We include products we think are useful for our readers. If you buy through links on this page, we may earn a small commission Here’s our process.
Healthline only shows you brands and products that we stand behind.Our team thoroughly researches and evaluates the recommendations we make on our site. To establish that the product manufacturers addressed safety and efficacy standards, we:
- Evaluate ingredients and composition: Do they have the potential to cause harm?
- Fact-check all health claims: Do they align with the current body of scientific evidence?
- Assess the brand: Does it operate with integrity and adhere to industry best practices?
It happens. A work event. Dinner with your partner’s family. A friend asks you to be their last minute plus one. We all have to go to events where we know absolutely no one.
For a person with social anxiety, I can summarize our thoughts and feelings in one simple word:
It’s like asking someone who’s afraid of heights to jump out of a plane!
The first time I attended a party with my husband, the only time I let him leave my side was when he needed the toilet. And even then, I gave him dagger eyes! I probably would’ve gone with him, had it not made me look like a bunny boiler! If only they knew — it wasn’t possessiveness, it was anxiety.
Over the years, I’ve accepted that this was something I needed to manage. As a writer, I get invited to events frequently and I didn’t want to keep turning them down. I needed to face the demon, so to speak.
So, here are my top survival tips for dealing with social events if you have social anxiety:
If possible, be open about your anxiety to either the host, a friend, or the person who invited you. Nothing dramatic or over the top. Just a simple text or email explaining that you experience anxiety during social situations.
This will immediately get said person on your side, and lift the weight off your shoulders.
Choose what you’re going to wear at least one day in advance. It should be something that makes you feel confident, and is also comfortable.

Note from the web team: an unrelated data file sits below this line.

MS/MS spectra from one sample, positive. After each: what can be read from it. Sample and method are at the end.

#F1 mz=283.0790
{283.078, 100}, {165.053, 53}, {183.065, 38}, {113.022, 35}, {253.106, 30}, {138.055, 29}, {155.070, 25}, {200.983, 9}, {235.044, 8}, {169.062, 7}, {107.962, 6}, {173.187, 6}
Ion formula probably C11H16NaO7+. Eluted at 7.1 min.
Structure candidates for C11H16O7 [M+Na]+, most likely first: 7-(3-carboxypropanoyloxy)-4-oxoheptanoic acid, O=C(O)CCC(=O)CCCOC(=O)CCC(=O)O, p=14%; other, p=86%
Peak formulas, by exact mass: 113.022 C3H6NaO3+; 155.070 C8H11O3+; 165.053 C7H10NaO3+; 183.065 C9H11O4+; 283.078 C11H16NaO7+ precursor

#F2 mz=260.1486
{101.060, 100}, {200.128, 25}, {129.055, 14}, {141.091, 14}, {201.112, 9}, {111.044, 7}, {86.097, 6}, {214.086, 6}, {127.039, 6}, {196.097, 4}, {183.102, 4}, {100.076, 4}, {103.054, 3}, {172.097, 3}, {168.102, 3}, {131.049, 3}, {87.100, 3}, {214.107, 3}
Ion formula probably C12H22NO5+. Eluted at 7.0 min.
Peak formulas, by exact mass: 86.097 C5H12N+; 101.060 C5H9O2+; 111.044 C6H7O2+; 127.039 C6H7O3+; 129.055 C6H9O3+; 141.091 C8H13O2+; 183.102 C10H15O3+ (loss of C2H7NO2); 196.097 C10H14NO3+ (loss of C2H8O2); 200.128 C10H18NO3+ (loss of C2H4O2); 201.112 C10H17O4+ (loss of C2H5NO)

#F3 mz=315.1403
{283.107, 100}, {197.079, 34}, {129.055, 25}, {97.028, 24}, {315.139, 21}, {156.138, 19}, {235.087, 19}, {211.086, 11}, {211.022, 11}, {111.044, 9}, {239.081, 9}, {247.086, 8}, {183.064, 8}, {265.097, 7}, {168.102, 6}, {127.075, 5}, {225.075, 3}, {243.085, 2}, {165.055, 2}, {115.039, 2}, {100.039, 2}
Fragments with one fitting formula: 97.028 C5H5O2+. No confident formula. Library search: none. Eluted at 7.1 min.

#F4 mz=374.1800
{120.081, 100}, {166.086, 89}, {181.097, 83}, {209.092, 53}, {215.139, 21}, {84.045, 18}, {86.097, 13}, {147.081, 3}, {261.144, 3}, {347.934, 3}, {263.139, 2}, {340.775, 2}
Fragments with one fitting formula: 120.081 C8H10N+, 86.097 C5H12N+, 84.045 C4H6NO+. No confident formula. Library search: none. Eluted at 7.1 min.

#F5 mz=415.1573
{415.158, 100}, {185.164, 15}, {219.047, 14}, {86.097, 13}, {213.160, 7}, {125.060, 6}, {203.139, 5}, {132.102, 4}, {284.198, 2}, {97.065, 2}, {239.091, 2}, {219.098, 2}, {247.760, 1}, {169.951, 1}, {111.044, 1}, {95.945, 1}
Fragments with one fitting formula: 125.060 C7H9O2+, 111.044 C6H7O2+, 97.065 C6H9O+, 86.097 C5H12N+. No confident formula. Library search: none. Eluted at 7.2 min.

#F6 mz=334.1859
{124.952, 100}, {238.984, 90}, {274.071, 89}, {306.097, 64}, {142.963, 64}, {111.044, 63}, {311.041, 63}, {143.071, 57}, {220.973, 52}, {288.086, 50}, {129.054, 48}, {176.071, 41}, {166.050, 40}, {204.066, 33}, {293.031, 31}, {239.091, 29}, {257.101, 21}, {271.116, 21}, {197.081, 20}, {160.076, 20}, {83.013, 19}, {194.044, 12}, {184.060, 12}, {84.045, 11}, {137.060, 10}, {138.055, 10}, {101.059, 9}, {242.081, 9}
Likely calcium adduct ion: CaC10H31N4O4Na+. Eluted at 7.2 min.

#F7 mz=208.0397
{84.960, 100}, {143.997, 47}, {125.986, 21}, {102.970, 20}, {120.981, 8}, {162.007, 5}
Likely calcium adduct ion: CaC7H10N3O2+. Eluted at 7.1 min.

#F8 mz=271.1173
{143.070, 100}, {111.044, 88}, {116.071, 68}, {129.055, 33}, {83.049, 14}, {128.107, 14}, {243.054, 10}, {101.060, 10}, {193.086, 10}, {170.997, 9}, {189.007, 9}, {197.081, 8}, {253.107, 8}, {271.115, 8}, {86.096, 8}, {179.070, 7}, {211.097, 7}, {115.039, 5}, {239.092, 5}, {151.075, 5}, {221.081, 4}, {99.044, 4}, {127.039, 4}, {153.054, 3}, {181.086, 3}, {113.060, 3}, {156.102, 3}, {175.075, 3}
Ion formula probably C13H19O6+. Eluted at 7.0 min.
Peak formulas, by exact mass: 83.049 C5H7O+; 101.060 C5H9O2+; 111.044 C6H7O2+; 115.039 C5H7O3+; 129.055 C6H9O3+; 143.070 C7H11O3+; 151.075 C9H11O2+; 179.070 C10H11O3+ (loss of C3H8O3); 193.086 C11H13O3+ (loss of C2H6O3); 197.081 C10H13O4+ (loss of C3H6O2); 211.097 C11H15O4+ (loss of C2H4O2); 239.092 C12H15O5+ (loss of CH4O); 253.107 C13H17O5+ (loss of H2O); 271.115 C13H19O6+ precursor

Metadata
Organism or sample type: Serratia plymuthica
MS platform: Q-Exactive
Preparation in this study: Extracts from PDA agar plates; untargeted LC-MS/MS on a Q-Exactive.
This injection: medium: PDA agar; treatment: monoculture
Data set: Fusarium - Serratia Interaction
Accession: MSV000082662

Oh, and seriously, now is not the time to experiment with a new hairstyle or makeup look. Trust me. Unintentionally turning up as the bride of Dracula does not a good impression make!
The journey to the event is when your nerves really start to kick in. So, preempt this by reminding yourself of how brave you’re being. Remind yourself that, in the long run, this experience will help to improve your social anxiety.
Also on the way there, it always helps me to have some distractions or distraction techniques on hand. For example, I’ve recently become re-obsessed with Angry Birds. Nothing takes my mind off my anxiety like killing those laughing green piggies!
I know, this one sounds particularly alarming! Especially when all you want to do is hide in the corner, or in the toilets.
At first, I thought approaching people would be impossible for me: A sea of faces that I didn’t recognize, all deep in conversation. I could never hope to be accepted. However, I’ve recently started trying this tactic, and the results have been very positive.
Approach two or three people and be honest: “I’m so sorry to interrupt, it’s just that I don’t know anyone here and I was wondering if I could join your conversation?” It’s daunting, but try and remember that people are … well, human!
Empathy is a strong emotion, and unless they’re completely bonkers — in which case, you’re better off not talking to them — then they’ll be glad to accept you.
This technique has worked 89 percent of the time for me this year. Yes, I like stats. The last time I tried this, a girl openly admitted: “I’m so glad you said that, I don’t really know anyone, either!”
There are a few select people in my life who I know I can text if I need encouragement. For example, I’ll text my best friend and say: “I’m at a party and I’m freaking out. Tell me three great things about myself.”
She normally responds with something like, “You’re brave, gorgeous, and bloody hilarious. Who wouldn’t want to talk to you?” You’d be surprised how much positive affirmations can really help.
Once you’ve left and are making your way home, be sure to give yourself a symbolic pat on the back. You did something that makes you feel anxious, but you didn’t let it stop you.
That’s something to be proud of.
Claire Eastham is an award-winning blogger and bestselling author of We’re All Mad Here. Visit her website or connect with her on Twitter.